Controversial points:

There are a lot of controversial points among the Syrian people both at the grass-root and elite levels. These points could be dealt with in later stages of the process at a time when an agreement on them becomes essential to ensure a conclusive building process that everybody agrees upon:
• Prisoners, detainees and missing persons: there are two points here related to the prisoners and detainees that must be addressed in the future to find a solution that is acceptable to all:

– There is a clear difference between the regime and the opposition, including the sheer numbers of people held by the regime. How can there be a convincing mechanism that deals with the regime?
– The location of Islamic Courts should be identified along with their mechanisms and methods. Respect for human rights and compliance with international humanitarian law should be enforced.
• Gross violations and crimes: A definition is needed of what is to be included in ‘gross violations and crimes’. For example, are the following to be included: massacres, targeted assassinations of political activists, indiscriminate killing of civilians, denial of food and medicines, torture, rape, etc.?
• There was an unfinished discussion on the idea of a new national army (called the Military Institute) comprising the regime and opposition forces. There was concern about the composition of a new national army based on concern about what comprises the opposition forces as there are more than fifty parties to the armed conflict. There was concern about how long it might take to build a new national army given the number of armed conflict groups – FSA defected soldiers, civilians with guns and armed gangs and thugs generally – when the country needs a security mechanism immediately. It was suggested that all parties, including opposition parties, should agree not to break up the current national army. An army that supported one side may have difficulty in gaining the respect and support of all. On the other hand there will be disaffected soldiers who refused to follow regime orders and joined the opposition or fled, who may be persuaded to rejoin. It was suggested there needs to be good vetting to get qualified people to stay in or to join the new army. The 30.06.2012 Final Communique from the Action Group for Syria proposes that the military forces and security services, and intelligence service, should continue under the control of the Transitional Governing Body, perform according to human rights and professional standards and operate under a top leadership that inspires public confidence.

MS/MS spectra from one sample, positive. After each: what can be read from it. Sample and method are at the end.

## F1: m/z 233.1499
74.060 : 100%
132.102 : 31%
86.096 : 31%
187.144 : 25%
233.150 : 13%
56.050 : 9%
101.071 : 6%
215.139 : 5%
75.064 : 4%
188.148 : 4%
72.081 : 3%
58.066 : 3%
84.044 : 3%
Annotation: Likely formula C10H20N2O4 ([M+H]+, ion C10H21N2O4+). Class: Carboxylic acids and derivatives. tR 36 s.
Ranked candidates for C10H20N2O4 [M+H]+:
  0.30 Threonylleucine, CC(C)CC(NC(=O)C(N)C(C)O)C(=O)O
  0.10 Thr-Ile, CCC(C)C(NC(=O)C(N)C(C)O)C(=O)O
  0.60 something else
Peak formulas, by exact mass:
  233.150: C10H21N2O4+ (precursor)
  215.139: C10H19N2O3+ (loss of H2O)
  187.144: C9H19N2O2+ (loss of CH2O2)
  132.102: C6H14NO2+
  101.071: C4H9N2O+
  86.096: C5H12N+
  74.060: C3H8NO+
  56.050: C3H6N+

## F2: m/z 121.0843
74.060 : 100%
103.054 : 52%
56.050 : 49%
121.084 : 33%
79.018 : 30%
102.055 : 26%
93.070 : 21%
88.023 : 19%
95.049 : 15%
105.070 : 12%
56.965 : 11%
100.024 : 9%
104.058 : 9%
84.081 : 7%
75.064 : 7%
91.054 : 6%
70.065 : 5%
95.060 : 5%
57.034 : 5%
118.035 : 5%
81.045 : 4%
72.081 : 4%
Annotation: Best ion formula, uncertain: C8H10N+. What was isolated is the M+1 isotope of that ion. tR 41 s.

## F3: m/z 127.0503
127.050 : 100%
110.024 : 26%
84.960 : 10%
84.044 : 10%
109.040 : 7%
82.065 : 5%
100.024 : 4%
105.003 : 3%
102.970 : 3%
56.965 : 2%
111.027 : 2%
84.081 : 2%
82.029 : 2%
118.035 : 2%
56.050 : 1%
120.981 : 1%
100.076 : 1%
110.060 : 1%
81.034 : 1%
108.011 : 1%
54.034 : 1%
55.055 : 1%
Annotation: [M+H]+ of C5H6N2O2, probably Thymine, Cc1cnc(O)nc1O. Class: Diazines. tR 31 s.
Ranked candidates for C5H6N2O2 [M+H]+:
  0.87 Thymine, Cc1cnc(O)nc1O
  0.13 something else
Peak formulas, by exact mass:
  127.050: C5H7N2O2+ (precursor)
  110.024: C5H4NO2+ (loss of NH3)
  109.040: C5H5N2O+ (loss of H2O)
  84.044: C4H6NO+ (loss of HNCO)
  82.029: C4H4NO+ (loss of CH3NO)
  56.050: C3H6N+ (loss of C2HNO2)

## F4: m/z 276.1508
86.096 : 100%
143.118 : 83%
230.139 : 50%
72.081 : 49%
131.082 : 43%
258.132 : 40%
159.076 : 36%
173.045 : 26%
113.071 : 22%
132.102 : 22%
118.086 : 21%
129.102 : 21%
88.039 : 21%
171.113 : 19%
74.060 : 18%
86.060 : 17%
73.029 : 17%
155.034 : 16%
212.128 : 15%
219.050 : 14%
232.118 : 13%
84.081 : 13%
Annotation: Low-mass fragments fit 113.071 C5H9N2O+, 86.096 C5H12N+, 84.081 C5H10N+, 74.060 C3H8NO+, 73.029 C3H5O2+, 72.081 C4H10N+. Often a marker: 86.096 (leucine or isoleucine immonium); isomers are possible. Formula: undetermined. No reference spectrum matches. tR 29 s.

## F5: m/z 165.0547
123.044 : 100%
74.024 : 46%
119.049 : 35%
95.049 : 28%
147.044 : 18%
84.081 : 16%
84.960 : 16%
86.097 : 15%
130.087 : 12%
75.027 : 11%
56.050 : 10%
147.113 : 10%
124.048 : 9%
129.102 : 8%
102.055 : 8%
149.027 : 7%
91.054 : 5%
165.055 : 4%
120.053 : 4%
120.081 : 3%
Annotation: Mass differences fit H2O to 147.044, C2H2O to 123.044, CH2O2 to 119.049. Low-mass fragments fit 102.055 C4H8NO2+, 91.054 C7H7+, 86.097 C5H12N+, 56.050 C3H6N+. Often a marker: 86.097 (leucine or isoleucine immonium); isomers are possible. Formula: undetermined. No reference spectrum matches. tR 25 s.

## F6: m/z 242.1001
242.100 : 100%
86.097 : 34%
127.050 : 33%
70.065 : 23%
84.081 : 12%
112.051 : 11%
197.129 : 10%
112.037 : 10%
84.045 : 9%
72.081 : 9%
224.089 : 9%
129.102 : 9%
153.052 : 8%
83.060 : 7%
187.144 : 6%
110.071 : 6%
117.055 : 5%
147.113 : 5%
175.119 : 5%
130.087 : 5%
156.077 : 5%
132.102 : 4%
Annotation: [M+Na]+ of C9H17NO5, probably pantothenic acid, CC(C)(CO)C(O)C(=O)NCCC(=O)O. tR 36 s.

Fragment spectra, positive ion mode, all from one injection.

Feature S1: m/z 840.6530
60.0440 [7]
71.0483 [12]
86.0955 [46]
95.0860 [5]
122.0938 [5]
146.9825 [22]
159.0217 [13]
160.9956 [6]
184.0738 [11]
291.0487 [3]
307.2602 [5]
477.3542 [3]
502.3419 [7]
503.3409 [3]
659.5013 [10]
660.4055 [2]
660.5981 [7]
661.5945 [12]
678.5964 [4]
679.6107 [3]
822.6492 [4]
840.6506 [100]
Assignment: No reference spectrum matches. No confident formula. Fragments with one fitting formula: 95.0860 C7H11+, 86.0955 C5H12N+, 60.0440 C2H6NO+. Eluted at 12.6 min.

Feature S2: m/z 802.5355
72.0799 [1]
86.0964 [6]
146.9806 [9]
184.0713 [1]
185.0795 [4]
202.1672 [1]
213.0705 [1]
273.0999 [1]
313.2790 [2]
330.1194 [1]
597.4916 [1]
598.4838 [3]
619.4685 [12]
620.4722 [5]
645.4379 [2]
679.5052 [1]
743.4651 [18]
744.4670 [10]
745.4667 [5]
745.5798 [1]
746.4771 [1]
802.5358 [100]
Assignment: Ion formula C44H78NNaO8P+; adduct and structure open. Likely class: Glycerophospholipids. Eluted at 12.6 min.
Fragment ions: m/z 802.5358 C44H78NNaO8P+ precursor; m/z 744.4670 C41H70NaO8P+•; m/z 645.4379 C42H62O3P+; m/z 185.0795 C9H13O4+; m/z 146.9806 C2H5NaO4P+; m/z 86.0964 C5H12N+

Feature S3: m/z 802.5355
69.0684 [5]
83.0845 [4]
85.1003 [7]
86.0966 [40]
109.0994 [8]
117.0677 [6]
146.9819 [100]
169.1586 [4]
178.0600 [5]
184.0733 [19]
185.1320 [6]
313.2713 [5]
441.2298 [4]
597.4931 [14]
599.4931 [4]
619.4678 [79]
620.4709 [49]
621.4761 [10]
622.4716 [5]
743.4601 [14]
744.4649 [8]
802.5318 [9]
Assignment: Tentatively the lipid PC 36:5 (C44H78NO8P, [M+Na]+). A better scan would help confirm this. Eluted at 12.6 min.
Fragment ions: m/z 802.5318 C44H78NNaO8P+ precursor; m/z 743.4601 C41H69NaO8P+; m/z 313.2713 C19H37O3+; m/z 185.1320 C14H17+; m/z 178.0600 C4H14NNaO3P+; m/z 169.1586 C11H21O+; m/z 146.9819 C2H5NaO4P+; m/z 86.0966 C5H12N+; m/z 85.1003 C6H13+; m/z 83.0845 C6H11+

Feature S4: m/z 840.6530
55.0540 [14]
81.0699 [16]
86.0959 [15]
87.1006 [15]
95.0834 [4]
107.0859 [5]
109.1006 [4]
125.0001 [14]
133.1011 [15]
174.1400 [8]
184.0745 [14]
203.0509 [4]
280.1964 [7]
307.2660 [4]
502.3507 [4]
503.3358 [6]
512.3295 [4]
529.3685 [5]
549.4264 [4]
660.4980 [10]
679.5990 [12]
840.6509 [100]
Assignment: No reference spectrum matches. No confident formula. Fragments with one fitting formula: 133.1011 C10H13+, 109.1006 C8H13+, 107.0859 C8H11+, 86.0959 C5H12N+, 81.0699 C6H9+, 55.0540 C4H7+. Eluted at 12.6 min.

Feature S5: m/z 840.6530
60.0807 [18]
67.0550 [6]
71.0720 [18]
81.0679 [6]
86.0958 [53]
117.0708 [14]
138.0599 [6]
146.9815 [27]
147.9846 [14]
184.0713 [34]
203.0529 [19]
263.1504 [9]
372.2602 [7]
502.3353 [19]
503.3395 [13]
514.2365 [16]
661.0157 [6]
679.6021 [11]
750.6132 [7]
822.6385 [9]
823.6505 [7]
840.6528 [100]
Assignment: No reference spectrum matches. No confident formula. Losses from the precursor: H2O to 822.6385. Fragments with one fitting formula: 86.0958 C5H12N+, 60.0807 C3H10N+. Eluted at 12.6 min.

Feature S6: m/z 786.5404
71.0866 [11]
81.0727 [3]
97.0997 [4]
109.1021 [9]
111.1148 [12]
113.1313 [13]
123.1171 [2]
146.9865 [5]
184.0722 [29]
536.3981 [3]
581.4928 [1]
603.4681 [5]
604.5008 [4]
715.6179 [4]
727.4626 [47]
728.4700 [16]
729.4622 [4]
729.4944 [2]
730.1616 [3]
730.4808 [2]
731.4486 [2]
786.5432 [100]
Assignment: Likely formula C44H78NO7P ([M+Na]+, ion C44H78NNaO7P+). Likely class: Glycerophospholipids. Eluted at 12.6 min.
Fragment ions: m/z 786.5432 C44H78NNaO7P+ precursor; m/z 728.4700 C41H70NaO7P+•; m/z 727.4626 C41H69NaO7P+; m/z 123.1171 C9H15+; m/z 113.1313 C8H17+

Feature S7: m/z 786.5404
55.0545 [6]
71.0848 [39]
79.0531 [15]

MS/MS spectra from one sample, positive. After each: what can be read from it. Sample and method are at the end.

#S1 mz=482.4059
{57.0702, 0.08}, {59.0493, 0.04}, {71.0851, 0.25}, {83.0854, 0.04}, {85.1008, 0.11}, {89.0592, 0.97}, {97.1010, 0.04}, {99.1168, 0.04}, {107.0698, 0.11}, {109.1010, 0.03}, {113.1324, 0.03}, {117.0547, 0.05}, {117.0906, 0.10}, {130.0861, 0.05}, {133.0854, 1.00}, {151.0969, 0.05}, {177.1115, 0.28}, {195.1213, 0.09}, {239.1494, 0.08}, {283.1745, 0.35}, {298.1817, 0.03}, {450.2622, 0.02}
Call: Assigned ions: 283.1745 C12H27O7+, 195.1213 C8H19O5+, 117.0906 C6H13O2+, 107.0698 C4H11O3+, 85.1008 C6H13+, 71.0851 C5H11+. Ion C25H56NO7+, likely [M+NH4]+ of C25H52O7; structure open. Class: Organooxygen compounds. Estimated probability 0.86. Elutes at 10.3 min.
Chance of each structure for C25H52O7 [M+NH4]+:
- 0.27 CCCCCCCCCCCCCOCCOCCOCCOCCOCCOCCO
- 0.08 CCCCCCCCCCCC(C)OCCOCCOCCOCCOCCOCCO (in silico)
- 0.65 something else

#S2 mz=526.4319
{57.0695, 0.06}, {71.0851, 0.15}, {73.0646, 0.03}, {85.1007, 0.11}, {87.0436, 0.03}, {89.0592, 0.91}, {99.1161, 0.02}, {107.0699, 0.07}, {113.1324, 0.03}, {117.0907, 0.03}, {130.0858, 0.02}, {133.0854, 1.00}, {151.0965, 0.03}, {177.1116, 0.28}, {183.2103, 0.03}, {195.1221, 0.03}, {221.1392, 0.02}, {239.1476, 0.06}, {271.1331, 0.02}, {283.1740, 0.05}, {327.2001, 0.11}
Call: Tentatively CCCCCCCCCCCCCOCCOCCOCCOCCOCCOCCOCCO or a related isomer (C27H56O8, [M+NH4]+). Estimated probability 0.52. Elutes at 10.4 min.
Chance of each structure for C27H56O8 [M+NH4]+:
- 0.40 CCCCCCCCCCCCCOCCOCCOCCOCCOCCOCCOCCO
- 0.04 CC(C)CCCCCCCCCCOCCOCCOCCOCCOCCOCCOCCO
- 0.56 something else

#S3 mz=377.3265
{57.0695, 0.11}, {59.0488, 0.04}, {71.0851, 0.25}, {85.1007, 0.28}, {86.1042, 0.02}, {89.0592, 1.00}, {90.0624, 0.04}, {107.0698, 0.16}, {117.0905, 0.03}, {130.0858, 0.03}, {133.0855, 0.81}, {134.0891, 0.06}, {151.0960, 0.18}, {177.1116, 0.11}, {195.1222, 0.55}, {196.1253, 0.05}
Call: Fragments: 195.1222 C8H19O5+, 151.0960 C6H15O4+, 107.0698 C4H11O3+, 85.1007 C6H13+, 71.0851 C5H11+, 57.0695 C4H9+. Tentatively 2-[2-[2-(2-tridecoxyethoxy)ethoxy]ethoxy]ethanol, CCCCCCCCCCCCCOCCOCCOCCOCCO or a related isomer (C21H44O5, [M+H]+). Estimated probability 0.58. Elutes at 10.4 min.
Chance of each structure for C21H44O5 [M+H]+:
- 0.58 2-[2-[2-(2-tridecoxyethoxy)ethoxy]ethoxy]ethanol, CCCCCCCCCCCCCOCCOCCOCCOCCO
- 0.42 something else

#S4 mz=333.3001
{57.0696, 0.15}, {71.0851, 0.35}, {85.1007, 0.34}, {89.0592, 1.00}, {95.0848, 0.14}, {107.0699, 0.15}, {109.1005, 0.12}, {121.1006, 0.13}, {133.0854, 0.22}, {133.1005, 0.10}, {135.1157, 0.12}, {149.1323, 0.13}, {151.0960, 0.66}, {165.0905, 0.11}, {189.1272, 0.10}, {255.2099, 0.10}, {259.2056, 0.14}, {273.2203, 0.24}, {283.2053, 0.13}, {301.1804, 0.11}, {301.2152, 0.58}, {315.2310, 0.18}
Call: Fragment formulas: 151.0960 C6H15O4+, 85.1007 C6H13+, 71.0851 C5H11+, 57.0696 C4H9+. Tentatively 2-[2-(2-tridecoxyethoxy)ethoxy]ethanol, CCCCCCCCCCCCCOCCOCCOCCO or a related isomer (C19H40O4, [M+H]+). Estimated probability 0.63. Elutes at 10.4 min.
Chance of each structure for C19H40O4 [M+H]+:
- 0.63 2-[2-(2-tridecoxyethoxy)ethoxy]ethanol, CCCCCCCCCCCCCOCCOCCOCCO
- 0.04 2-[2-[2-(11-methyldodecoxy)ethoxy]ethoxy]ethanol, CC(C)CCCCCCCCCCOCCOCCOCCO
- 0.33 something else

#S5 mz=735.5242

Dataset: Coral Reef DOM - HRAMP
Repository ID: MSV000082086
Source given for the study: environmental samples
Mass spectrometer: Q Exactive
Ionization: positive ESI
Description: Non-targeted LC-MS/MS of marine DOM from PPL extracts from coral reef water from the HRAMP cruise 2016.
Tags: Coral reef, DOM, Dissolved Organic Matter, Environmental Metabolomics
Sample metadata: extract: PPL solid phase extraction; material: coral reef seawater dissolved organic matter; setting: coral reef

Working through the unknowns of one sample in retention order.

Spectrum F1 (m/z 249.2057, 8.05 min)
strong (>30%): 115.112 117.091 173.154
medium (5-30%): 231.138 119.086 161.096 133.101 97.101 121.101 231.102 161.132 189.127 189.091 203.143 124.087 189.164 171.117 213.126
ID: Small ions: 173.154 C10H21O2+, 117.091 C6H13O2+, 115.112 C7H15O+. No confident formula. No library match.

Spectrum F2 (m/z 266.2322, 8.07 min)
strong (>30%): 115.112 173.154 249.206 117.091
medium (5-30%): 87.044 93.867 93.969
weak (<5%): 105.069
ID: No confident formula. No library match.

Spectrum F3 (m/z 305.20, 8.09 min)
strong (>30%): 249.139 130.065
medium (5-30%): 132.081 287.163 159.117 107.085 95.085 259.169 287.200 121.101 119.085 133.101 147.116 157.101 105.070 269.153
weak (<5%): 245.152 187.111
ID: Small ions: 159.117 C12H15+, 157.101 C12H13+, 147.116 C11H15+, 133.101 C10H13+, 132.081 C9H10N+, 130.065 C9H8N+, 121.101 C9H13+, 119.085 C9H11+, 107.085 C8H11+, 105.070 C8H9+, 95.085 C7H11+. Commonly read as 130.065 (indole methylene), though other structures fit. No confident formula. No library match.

• The funding and appointment mechanisms for the Equality and Human Rights Commission. Suggestions made were: (i) to protect its independence this Commission should be part-funded by the new national government and part-funded independently. (ii) Appointments to the Commission could be made by the national government, by local councils, by election. Further detailed consideration of these points are needed, including looking at how similar bodies are appointed, funded and operate in other jurisdictions.
• Maybe the most controversial point is the one related to whether Syria should be organized as a centralized or decentralized state. If the Syrian state is organized as a decentralized state, this will be done on the basis that (i) it does not threaten the unity of the country or create division between people but promotes coexistence and genuine sharing in one united country; (ii) it is done on a geographical and not on a sectarian or ethnic basis; (iii) that regional laws cannot contradict the national constitution or national laws, most particularly those laws that guarantee and protect human rights and equality; (iv) that it is not permitted to promote and prefer one religion, sect or ethnic group over another in any part of the state; (v) that resources in a region are shared with a percentage to the region (e.g. 15%-25%) and the rest to the state to be used for the benefit of the whole country.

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